A Ride on the PRT in Morgantown

2013-02-07-Moegantown-PRT-01

Just an hour and a half south of Pittsburgh is the city of Morgantown, just inside West Virginia. It’s the home of an enormous university whose two campuses, and the constant shuffling back and forth of thirty thousand students between them, created big-city gridlock problems until the unique PRT (for “Personal Rapid Transit”) began service in the middle 1970s.

PRT cars are about the size of a minivan. Each one has eight seats; there is no driver, because the system is entirely automatic. At the turnstile, you pay your 50¢ and push a button for your destination. A car rolls up shortly after that. You get in, and it goes straight where you want to go, with no intermediate stops.

This little movie will give you some idea of what a ride on the PRT is like. There is no sound; you may wish to hum a jaunty newsreel march to yourself as you watch. The movie is explicitly released into the public domain, so if you want to make a music video out of it, go right ahead.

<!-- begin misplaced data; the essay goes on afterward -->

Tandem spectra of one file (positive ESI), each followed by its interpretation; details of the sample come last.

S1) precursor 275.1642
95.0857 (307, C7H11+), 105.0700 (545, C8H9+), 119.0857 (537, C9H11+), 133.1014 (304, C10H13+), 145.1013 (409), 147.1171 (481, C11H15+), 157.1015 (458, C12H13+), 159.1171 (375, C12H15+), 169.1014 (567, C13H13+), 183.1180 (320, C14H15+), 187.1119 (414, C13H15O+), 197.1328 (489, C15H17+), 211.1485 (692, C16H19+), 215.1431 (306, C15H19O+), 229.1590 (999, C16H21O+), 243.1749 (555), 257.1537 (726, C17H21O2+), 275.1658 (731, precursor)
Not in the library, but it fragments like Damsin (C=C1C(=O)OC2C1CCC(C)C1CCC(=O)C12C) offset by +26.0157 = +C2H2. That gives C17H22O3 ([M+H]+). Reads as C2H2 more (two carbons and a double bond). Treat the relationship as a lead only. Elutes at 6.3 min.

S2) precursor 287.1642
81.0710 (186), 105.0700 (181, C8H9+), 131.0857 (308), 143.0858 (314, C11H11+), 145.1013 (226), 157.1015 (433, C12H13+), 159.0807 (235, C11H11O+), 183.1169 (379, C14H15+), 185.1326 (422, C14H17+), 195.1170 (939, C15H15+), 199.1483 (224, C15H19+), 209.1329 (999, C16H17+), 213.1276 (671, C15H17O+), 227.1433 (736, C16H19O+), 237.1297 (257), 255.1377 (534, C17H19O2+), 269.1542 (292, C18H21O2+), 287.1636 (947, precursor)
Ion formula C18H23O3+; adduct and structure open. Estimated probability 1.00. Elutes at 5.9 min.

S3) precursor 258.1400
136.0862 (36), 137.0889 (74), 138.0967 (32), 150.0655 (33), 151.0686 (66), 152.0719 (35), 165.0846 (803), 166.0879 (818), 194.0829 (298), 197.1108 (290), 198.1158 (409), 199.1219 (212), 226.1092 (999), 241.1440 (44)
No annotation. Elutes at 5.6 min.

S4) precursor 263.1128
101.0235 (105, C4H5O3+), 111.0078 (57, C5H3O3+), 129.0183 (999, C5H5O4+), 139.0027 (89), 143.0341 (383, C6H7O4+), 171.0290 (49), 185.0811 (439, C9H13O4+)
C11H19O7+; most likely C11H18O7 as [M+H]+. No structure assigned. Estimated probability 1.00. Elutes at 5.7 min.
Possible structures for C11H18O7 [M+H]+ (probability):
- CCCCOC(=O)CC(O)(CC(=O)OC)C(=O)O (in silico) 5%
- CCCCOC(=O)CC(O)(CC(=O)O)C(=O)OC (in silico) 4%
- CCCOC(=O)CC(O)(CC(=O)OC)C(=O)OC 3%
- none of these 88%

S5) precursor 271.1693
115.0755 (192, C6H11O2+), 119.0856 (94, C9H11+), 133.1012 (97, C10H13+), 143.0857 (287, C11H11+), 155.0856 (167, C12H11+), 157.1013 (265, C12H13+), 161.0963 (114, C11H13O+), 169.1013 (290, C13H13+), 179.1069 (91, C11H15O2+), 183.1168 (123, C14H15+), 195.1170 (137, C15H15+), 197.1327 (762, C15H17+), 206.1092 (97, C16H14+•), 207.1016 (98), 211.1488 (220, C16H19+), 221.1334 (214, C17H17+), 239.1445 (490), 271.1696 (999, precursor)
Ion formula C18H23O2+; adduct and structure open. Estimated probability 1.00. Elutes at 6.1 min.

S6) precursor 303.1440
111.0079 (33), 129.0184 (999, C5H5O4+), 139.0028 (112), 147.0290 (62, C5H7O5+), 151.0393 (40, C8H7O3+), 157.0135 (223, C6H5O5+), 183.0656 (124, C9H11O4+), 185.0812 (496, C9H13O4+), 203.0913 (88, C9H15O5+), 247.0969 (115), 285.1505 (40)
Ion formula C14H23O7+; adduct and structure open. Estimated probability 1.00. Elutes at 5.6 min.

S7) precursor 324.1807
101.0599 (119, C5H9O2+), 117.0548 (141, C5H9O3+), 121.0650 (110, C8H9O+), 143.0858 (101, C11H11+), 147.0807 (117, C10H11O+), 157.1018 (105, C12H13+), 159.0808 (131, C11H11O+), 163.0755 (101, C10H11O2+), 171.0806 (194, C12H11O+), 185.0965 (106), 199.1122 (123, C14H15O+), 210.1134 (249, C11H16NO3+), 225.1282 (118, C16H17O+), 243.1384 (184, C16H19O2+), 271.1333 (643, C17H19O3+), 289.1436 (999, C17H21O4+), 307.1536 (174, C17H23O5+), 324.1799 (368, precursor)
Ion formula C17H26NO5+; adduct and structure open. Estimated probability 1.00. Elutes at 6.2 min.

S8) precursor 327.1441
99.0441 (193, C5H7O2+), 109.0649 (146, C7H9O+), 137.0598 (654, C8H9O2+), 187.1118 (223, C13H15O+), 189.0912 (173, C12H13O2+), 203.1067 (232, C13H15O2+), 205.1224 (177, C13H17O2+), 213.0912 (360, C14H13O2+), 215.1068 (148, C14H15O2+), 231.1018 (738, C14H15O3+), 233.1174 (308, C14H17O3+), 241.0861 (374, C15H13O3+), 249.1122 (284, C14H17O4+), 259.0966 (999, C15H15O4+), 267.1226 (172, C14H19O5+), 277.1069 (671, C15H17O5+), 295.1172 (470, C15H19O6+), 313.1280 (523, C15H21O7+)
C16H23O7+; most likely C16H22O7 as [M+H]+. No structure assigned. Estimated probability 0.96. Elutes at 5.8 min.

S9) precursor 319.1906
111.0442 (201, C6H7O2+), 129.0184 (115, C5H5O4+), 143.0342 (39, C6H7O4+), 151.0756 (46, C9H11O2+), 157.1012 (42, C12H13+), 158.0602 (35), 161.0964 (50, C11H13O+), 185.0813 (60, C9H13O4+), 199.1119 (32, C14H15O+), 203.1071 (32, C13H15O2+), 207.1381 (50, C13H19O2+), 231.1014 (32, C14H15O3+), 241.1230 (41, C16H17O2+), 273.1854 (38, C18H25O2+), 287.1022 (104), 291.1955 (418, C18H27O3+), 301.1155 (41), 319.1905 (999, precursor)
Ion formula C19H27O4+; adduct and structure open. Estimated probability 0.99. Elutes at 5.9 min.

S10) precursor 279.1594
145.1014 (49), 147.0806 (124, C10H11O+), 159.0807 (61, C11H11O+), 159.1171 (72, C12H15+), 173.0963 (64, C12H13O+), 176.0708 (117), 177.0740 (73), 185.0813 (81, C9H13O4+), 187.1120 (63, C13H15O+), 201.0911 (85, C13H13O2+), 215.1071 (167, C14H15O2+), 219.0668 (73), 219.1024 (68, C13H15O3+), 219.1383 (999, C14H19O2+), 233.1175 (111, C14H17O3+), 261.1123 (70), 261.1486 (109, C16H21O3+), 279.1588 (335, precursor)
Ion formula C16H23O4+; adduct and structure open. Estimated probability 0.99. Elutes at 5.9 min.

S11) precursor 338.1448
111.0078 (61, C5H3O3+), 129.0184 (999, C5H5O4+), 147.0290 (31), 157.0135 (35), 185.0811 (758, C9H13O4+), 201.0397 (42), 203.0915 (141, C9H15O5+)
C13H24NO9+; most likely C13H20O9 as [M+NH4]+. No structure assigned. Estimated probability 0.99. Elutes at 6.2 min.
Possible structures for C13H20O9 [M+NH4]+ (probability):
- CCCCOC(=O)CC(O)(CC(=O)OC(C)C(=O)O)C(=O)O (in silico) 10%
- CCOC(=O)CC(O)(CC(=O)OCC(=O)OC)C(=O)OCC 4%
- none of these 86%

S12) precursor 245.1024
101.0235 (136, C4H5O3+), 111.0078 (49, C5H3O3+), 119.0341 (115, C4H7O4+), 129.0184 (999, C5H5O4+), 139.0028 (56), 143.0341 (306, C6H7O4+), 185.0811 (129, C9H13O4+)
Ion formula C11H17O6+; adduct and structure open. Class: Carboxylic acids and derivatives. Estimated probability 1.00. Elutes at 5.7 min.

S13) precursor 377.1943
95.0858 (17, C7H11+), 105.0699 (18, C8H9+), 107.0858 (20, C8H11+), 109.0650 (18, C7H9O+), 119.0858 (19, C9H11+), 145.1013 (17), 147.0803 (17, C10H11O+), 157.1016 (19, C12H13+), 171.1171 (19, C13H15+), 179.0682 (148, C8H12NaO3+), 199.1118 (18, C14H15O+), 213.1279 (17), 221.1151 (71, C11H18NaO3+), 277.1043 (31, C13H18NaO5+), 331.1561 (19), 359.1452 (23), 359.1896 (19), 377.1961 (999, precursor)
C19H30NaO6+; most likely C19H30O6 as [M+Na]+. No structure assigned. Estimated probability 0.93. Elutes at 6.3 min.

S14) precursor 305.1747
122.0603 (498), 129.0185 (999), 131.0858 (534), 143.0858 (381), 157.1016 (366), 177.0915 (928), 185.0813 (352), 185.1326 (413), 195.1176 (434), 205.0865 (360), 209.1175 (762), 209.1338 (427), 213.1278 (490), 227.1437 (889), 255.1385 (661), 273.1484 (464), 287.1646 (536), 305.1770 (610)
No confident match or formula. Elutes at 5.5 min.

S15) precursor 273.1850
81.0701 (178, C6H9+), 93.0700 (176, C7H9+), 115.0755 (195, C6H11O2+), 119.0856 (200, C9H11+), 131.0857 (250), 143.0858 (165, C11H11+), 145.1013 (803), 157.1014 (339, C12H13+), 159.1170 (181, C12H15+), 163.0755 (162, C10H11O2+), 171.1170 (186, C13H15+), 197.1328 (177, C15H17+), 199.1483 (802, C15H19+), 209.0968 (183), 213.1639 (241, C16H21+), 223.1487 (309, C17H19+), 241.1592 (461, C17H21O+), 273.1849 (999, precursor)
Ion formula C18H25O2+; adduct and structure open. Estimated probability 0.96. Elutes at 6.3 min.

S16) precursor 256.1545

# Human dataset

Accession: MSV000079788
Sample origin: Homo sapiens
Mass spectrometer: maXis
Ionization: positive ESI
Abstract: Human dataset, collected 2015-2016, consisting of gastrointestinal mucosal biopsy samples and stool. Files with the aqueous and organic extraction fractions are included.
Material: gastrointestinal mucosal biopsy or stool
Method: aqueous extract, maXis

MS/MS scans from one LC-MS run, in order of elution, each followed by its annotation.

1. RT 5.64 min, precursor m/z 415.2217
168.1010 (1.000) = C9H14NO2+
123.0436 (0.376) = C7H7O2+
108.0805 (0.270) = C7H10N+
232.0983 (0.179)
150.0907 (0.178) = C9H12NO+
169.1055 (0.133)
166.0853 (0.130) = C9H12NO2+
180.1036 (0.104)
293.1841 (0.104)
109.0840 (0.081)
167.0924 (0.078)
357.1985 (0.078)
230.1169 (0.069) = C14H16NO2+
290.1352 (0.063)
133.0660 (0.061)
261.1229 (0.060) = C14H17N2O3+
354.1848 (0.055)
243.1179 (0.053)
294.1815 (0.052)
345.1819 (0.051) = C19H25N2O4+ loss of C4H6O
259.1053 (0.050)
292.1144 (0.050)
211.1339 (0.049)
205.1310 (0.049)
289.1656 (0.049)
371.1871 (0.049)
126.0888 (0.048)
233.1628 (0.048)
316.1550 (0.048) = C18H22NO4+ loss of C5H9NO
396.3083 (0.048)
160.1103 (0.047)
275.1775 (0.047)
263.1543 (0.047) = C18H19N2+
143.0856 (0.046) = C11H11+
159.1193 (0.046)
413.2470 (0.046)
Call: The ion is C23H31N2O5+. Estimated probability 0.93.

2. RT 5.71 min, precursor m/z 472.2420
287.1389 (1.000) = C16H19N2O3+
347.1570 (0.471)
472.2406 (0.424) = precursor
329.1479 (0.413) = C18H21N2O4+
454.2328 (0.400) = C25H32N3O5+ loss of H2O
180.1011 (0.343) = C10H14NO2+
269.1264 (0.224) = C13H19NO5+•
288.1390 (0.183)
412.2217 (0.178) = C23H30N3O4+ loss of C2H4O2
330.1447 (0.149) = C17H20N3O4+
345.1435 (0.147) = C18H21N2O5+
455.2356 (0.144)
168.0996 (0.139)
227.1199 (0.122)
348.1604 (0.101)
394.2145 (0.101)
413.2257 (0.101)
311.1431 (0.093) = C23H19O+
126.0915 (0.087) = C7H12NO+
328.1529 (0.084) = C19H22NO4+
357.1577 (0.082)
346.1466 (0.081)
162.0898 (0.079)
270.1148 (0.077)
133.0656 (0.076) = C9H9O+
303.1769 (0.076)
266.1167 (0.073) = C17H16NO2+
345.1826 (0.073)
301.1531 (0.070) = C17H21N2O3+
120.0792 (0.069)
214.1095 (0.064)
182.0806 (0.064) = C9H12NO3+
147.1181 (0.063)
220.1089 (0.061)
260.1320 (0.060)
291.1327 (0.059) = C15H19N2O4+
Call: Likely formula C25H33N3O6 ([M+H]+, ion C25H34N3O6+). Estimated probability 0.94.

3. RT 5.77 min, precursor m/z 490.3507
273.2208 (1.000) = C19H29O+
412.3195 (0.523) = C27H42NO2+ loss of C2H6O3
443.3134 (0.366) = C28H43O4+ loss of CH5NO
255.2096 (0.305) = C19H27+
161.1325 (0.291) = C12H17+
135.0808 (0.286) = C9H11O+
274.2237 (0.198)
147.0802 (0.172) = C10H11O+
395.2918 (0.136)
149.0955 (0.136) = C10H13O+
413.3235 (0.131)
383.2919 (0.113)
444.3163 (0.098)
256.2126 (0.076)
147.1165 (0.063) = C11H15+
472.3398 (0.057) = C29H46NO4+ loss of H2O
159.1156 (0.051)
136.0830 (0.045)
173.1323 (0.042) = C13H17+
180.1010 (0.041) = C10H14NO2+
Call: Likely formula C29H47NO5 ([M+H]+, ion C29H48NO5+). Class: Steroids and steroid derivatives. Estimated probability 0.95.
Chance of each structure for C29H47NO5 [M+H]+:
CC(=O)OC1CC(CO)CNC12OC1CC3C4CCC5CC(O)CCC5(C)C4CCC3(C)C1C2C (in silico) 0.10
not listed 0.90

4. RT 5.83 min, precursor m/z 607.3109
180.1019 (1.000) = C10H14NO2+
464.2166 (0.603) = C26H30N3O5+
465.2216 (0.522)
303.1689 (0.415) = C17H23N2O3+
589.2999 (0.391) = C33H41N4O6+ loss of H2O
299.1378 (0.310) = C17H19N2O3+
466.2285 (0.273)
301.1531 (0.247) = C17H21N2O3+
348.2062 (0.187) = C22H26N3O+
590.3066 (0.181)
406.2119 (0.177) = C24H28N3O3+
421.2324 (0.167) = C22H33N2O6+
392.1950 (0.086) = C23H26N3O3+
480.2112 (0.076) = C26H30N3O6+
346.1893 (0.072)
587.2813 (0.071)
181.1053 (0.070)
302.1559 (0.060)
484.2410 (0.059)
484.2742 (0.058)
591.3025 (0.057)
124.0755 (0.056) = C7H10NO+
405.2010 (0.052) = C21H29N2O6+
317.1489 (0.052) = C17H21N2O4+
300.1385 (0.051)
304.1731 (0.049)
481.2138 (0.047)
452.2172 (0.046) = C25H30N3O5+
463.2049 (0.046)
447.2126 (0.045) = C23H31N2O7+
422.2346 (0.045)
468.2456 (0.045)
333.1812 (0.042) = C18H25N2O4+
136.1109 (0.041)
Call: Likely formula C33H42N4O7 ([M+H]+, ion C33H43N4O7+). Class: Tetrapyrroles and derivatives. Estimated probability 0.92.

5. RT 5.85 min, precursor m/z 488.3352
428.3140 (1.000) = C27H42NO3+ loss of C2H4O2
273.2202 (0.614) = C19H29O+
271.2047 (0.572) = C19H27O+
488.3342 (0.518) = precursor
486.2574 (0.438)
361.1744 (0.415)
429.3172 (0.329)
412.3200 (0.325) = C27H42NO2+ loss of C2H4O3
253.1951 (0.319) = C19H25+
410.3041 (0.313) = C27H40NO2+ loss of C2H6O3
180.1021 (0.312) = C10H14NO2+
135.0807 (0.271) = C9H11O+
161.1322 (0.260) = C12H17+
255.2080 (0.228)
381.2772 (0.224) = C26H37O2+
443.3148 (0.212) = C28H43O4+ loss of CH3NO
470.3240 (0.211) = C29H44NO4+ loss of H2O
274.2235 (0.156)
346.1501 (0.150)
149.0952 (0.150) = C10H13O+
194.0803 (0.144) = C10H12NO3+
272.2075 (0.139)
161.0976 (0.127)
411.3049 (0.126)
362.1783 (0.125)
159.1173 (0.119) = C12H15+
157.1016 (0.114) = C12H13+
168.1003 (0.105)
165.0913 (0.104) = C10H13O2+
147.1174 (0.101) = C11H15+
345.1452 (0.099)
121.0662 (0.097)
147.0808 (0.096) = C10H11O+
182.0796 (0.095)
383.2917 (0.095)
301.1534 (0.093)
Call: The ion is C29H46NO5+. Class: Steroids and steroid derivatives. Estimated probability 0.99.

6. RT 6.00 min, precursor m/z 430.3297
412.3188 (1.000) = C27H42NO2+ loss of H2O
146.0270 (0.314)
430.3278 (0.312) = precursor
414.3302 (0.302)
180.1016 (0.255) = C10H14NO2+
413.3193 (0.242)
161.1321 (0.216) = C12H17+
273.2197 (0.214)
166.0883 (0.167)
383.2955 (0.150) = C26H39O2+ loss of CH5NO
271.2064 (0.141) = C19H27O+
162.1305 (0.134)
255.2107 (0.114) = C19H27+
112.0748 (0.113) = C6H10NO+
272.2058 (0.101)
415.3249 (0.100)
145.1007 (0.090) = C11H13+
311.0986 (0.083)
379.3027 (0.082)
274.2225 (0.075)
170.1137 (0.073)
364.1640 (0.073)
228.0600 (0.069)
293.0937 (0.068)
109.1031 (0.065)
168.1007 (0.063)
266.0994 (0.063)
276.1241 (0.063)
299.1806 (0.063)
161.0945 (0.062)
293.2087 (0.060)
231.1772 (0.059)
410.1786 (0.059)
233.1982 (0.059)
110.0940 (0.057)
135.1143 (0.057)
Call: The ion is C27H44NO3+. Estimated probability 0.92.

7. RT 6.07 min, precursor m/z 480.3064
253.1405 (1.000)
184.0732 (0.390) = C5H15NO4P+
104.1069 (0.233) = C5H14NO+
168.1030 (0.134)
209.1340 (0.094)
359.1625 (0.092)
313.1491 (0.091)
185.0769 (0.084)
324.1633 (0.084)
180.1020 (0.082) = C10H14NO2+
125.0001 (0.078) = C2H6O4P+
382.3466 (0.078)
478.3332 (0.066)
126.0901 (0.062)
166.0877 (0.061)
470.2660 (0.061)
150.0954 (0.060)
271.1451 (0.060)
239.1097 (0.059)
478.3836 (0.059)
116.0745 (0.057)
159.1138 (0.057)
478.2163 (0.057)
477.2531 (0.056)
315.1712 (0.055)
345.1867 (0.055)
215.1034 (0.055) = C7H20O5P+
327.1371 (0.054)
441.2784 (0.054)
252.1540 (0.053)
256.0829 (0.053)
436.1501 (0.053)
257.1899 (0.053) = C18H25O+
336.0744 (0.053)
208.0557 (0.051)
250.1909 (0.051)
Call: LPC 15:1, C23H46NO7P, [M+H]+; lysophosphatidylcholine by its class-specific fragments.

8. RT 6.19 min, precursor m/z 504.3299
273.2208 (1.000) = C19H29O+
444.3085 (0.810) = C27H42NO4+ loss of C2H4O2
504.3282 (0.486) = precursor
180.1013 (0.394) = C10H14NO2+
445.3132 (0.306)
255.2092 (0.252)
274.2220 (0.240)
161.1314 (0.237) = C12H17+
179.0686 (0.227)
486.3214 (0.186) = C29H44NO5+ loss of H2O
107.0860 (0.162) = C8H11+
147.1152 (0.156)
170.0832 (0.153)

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5 thoughts on “A Ride on the PRT in Morgantown

  1. I’ve always been interested in the various forms of public transportation out there… But I’ve never seen this! It’s fascinating – thank you for sharing this little unknown treasure!

    1. Skybus was planned to replace the South Hills streetcar system. One could argue that the streetcar system didn’t really need replacing, and it continues to haul thousands of commuters every day.

      The Skybus system was not a total loss. The technology developed for it proved very popular in airport transit systems, including the subway at Greater Pitt.

    1. Father Pitt hopes it proves useful. The PRT had an unfortunate reputation as a boondoggle because the construction went far over budget, but it has turned out to be a remarkably efficient way of getting people from here to there without backing up the highways. And the fare for non-student riders is still 50¢.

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